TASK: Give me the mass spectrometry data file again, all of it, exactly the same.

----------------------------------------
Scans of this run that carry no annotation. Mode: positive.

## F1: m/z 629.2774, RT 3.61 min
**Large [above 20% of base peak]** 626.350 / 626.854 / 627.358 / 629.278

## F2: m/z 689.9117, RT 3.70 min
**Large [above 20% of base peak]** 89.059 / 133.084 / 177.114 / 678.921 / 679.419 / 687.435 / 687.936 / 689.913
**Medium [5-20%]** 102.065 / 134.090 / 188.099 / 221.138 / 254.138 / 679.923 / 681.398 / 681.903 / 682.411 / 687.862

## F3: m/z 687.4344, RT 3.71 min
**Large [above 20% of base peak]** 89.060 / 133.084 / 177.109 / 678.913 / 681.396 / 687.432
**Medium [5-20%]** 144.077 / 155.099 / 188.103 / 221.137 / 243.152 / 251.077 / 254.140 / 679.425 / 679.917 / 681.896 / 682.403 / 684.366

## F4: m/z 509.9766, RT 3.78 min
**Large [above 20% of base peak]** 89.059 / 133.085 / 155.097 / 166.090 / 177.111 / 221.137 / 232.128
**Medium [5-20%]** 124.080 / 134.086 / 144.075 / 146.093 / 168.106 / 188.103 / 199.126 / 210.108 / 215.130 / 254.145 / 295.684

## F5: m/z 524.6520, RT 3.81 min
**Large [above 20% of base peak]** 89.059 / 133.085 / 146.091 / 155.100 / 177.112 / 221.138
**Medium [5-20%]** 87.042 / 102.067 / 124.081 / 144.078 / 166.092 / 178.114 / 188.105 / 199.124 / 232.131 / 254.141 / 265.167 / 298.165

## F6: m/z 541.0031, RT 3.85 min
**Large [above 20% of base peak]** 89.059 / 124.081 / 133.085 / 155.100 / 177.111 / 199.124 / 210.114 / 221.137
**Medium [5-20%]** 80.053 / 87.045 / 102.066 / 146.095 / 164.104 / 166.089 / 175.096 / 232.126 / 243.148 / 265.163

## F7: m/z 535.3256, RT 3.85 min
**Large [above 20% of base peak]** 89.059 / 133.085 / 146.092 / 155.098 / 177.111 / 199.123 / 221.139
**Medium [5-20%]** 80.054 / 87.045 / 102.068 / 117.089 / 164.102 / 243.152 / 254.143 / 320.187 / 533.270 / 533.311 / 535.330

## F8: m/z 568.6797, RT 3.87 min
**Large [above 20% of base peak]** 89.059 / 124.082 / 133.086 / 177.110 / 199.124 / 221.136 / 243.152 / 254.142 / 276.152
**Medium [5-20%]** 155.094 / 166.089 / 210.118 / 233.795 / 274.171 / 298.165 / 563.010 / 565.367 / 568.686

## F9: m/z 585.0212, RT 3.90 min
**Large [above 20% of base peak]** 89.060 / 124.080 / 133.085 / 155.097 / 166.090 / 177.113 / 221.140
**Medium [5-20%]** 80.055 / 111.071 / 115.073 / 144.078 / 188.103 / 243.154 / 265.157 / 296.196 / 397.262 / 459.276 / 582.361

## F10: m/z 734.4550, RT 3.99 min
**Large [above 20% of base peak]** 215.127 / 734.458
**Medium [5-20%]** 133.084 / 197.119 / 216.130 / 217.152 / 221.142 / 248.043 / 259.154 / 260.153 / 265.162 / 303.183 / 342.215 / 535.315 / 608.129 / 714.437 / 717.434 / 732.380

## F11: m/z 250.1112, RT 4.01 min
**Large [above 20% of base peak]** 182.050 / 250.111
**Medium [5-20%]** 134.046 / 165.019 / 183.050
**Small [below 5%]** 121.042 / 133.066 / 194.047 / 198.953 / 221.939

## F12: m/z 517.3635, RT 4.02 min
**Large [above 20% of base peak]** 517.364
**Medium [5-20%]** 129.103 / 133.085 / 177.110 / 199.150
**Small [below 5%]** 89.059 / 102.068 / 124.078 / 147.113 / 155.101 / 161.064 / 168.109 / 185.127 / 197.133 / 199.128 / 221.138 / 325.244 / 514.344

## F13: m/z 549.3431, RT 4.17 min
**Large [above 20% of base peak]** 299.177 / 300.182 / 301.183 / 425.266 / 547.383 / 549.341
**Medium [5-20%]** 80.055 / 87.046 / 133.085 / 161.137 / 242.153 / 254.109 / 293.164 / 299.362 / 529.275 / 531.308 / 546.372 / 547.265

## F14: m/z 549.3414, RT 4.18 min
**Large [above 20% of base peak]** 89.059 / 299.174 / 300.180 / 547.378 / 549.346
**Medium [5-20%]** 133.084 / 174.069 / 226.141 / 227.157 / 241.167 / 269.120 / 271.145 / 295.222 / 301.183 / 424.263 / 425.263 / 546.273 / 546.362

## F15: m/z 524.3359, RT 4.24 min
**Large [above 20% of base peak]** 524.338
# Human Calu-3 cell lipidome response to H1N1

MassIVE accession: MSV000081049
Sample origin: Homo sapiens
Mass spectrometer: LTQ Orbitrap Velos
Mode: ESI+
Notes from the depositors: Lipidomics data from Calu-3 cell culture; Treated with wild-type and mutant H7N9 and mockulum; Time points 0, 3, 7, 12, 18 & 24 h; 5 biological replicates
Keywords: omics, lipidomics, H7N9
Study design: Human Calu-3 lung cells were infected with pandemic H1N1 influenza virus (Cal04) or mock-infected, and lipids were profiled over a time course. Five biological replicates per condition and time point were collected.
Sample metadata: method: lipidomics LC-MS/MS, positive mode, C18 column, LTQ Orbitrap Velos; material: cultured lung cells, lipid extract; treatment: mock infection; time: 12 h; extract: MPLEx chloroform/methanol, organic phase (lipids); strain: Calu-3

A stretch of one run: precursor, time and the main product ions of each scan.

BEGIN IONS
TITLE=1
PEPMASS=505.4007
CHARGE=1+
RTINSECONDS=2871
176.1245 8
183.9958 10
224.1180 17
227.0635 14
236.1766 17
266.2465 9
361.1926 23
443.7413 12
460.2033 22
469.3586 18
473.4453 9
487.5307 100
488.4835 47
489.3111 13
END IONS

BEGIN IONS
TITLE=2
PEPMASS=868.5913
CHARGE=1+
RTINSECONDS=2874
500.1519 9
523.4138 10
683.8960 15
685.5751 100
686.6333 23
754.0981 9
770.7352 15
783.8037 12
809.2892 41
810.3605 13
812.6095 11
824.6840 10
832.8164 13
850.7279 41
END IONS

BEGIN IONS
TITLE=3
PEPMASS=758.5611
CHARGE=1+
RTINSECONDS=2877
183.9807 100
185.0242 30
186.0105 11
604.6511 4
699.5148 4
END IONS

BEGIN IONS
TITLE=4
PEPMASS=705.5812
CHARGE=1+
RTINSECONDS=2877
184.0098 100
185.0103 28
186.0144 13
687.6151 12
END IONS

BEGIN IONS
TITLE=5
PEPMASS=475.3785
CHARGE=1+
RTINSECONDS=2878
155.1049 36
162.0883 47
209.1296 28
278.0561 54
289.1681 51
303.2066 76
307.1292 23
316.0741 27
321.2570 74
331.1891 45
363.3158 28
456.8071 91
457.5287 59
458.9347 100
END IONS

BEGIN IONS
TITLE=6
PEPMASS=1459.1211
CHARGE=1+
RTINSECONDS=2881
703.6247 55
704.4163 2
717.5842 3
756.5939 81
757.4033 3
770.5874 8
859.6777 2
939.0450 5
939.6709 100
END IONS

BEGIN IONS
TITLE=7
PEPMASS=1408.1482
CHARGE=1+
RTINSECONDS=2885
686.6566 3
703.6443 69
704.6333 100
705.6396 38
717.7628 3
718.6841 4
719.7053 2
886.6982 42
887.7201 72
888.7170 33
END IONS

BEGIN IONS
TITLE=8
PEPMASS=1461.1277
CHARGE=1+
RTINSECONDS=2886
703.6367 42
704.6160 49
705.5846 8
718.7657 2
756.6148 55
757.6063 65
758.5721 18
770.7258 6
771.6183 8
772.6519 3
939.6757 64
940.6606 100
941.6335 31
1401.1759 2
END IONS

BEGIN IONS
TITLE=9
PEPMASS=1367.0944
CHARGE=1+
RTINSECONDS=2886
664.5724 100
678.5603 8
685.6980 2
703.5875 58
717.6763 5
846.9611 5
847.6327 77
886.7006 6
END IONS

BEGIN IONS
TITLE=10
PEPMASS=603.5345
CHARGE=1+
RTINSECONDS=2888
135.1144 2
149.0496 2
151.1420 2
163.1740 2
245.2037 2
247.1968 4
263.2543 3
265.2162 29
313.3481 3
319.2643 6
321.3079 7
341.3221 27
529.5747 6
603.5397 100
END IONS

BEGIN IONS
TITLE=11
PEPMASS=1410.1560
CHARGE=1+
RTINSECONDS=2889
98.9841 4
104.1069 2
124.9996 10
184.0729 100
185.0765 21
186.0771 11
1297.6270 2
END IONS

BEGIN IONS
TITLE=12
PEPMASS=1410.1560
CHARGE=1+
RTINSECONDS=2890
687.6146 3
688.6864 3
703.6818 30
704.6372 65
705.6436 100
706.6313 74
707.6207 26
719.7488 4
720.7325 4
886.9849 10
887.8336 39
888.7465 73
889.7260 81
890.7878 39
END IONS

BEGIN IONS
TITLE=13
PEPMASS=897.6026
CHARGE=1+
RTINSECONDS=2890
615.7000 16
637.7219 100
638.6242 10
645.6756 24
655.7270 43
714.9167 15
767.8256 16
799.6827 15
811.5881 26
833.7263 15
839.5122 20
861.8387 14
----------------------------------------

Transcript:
Scans of this run that carry no annotation. Mode: positive.

## F1: m/z 629.2774, RT 3.61 min
**Large [above 20% of base peak]** 626.350 / 626.854 / 627.358 / 629.278

## F2: m/z 689.9117, RT 3.70 min
**Large [above 20% of base peak]** 89.059 / 133.084 / 177.114 / 678.921 / 679.419 / 687.435 / 687.936 / 689.913
**Medium [5-20%]** 102.065 / 134.090 / 188.099 / 221.138 / 254.138 / 679.923 / 681.398 / 681.903 / 682.411 / 687.862

## F3: m/z 687.4344, RT 3.71 min
**Large [above 20% of base peak]** 89.060 / 133.084 / 177.109 / 678.913 / 681.396 / 687.432
**Medium [5-20%]** 144.077 / 155.099 / 188.103 / 221.137 / 243.152 / 251.077 / 254.140 / 679.425 / 679.917 / 681.896 / 682.403 / 684.366

## F4: m/z 509.9766, RT 3.78 min
**Large [above 20% of base peak]** 89.059 / 133.085 / 155.097 / 166.090 / 177.111 / 221.137 / 232.128
**Medium [5-20%]** 124.080 / 134.086 / 144.075 / 146.093 / 168.106 / 188.103 / 199.126 / 210.108 / 215.130 / 254.145 / 295.684

## F5: m/z 524.6520, RT 3.81 min
**Large [above 20% of base peak]** 89.059 / 133.085 / 146.091 / 155.100 / 177.112 / 221.138
**Medium [5-20%]** 87.042 / 102.067 / 124.081 / 144.078 / 166.092 / 178.114 / 188.105 / 199.124 / 232.131 / 254.141 / 265.167 / 298.165

## F6: m/z 541.0031, RT 3.85 min
**Large [above 20% of base peak]** 89.059 / 124.081 / 133.085 / 155.100 / 177.111 / 199.124 / 210.114 / 221.137
**Medium [5-20%]** 80.053 / 87.045 / 102.066 / 146.095 / 164.104 / 166.089 / 175.096 / 232.126 / 243.148 / 265.163

## F7: m/z 535.3256, RT 3.85 min
**Large [above 20% of base peak]** 89.059 / 133.085 / 146.092 / 155.098 / 177.111 / 199.123 / 221.139
**Medium [5-20%]** 80.054 / 87.045 / 102.068 / 117.089 / 164.102 / 243.152 / 254.143 / 320.187 / 533.270 / 533.311 / 535.330

## F8: m/z 568.6797, RT 3.87 min
**Large [above 20% of base peak]** 89.059 / 124.082 / 133.086 / 177.110 / 199.124 / 221.136 / 243.152 / 254.142 / 276.152
**Medium [5-20%]** 155.094 / 166.089 / 210.118 / 233.795 / 274.171 / 298.165 / 563.010 / 565.367 / 568.686

## F9: m/z 585.0212, RT 3.90 min
**Large [above 20% of base peak]** 89.060 / 124.080 / 133.085 / 155.097 / 166.090 / 177.113 / 221.140
**Medium [5-20%]** 80.055 / 111.071 / 115.073 / 144.078 / 188.103 / 243.154 / 265.157 / 296.196 / 397.262 / 459.276 / 582.361

## F10: m/z 734.4550, RT 3.99 min
**Large [above 20% of base peak]** 215.127 / 734.458
**Medium [5-20%]** 133.084 / 197.119 / 216.130 / 217.152 / 221.142 / 248.043 / 259.154 / 260.153 / 265.162 / 303.183 / 342.215 / 535.315 / 608.129 / 714.437 / 717.434 / 732.380

## F11: m/z 250.1112, RT 4.01 min
**Large [above 20% of base peak]** 182.050 / 250.111
**Medium [5-20%]** 134.046 / 165.019 / 183.050
**Small [below 5%]** 121.042 / 133.066 / 194.047 / 198.953 / 221.939

## F12: m/z 517.3635, RT 4.02 min
**Large [above 20% of base peak]** 517.364
**Medium [5-20%]** 129.103 / 133.085 / 177.110 / 199.150
**Small [below 5%]** 89.059 / 102.068 / 124.078 / 147.113 / 155.101 / 161.064 / 168.109 / 185.127 / 197.133 / 199.128 / 221.138 / 325.244 / 514.344

## F13: m/z 549.3431, RT 4.17 min
**Large [above 20% of base peak]** 299.177 / 300.182 / 301.183 / 425.266 / 547.383 / 549.341
**Medium [5-20%]** 80.055 / 87.046 / 133.085 / 161.137 / 242.153 / 254.109 / 293.164 / 299.362 / 529.275 / 531.308 / 546.372 / 547.265

## F14: m/z 549.3414, RT 4.18 min
**Large [above 20% of base peak]** 89.059 / 299.174 / 300.180 / 547.378 / 549.346
**Medium [5-20%]** 133.084 / 174.069 / 226.141 / 227.157 / 241.167 / 269.120 / 271.145 / 295.222 / 301.183 / 424.263 / 425.263 / 546.273 / 546.362

## F15: m/z 524.3359, RT 4.24 min
**Large [above 20% of base peak]** 524.338
# Human Calu-3 cell lipidome response to H1N1

MassIVE accession: MSV000081049
Sample origin: Homo sapiens
Mass spectrometer: LTQ Orbitrap Velos
Mode: ESI+
Notes from the depositors: Lipidomics data from Calu-3 cell culture; Treated with wild-type and mutant H7N9 and mockulum; Time points 0, 3, 7, 12, 18 & 24 h; 5 biological replicates
Keywords: omics, lipidomics, H7N9
Study design: Human Calu-3 lung cells were infected with pandemic H1N1 influenza virus (Cal04) or mock-infected, and lipids were profiled over a time course. Five biological replicates per condition and time point were collected.
Sample metadata: method: lipidomics LC-MS/MS, positive mode, C18 column, LTQ Orbitrap Velos; material: cultured lung cells, lipid extract; treatment: mock infection; time: 12 h; extract: MPLEx chloroform/methanol, organic phase (lipids); strain: Calu-3

A stretch of one run: precursor, time and the main product ions of each scan.

BEGIN IONS
TITLE=1
PEPMASS=505.4007
CHARGE=1+
RTINSECONDS=2871
176.1245 8
183.9958 10
224.1180 17
227.0635 14
236.1766 17
266.2465 9
361.1926 23
443.7413 12
460.2033 22
469.3586 18
473.4453 9
487.5307 100
488.4835 47
489.3111 13
END IONS

BEGIN IONS
TITLE=2
PEPMASS=868.5913
CHARGE=1+
RTINSECONDS=2874
500.1519 9
523.4138 10
683.8960 15
685.5751 100
686.6333 23
754.0981 9
770.7352 15
783.8037 12
809.2892 41
810.3605 13
812.6095 11
824.6840 10
832.8164 13
850.7279 41
END IONS

BEGIN IONS
TITLE=3
PEPMASS=758.5611
CHARGE=1+
RTINSECONDS=2877
183.9807 100
185.0242 30
186.0105 11
604.6511 4
699.5148 4
END IONS

BEGIN IONS
TITLE=4
PEPMASS=705.5812
CHARGE=1+
RTINSECONDS=2877
184.0098 100
185.0103 28
186.0144 13
687.6151 12
END IONS

BEGIN IONS
TITLE=5
PEPMASS=475.3785
CHARGE=1+
RTINSECONDS=2878
155.1049 36
162.0883 47
209.1296 28
278.0561 54
289.1681 51
303.2066 76
307.1292 23
316.0741 27
321.2570 74
331.1891 45
363.3158 28
456.8071 91
457.5287 59
458.9347 100
END IONS

BEGIN IONS
TITLE=6
PEPMASS=1459.1211
CHARGE=1+
RTINSECONDS=2881
703.6247 55
704.4163 2
717.5842 3
756.5939 81
757.4033 3
770.5874 8
859.6777 2
939.0450 5
939.6709 100
END IONS

BEGIN IONS
TITLE=7
PEPMASS=1408.1482
CHARGE=1+
RTINSECONDS=2885
686.6566 3
703.6443 69
704.6333 100
705.6396 38
717.7628 3
718.6841 4
719.7053 2
886.6982 42
887.7201 72
888.7170 33
END IONS

BEGIN IONS
TITLE=8
PEPMASS=1461.1277
CHARGE=1+
RTINSECONDS=2886
703.6367 42
704.6160 49
705.5846 8
718.7657 2
756.6148 55
757.6063 65
758.5721 18
770.7258 6
771.6183 8
772.6519 3
939.6757 64
940.6606 100
941.6335 31
1401.1759 2
END IONS

BEGIN IONS
TITLE=9
PEPMASS=1367.0944
CHARGE=1+
RTINSECONDS=2886
664.5724 100
678.5603 8
685.6980 2
703.5875 58
717.6763 5
846.9611 5
847.6327 77
886.7006 6
END IONS

BEGIN IONS
TITLE=10
PEPMASS=603.5345
CHARGE=1+
RTINSECONDS=2888
135.1144 2
149.0496 2
151.1420 2
163.1740 2
245.2037 2
247.1968 4
263.2543 3
265.2162 29
313.3481 3
319.2643 6
321.3079 7
341.3221 27
529.5747 6
603.5397 100
END IONS

BEGIN IONS
TITLE=11
PEPMASS=1410.1560
CHARGE=1+
RTINSECONDS=2889
98.9841 4
104.1069 2
124.9996 10
184.0729 100
185.0765 21
186.0771 11
1297.6270 2
END IONS

BEGIN IONS
TITLE=12
PEPMASS=1410.1560
CHARGE=1+
RTINSECONDS=2890
687.6146 3
688.6864 3
703.6818 30
704.6372 65
705.6436 100
706.6313 74
707.6207 26
719.7488 4
720.7325 4
886.9849 10
887.8336 39
888.7465 73
889.7260 81
890.7878 39
END IONS

BEGIN IONS
TITLE=13
PEPMASS=897.6026
CHARGE=1+
RTINSECONDS=2890
615.7000 16
637.7219 100
638.6242 10
645.6756 24
655.7270 43
714.9167 15
767.8256 16
799.6827 15
811.5881 26
833.7263 15
839.5122 20
861.8387 14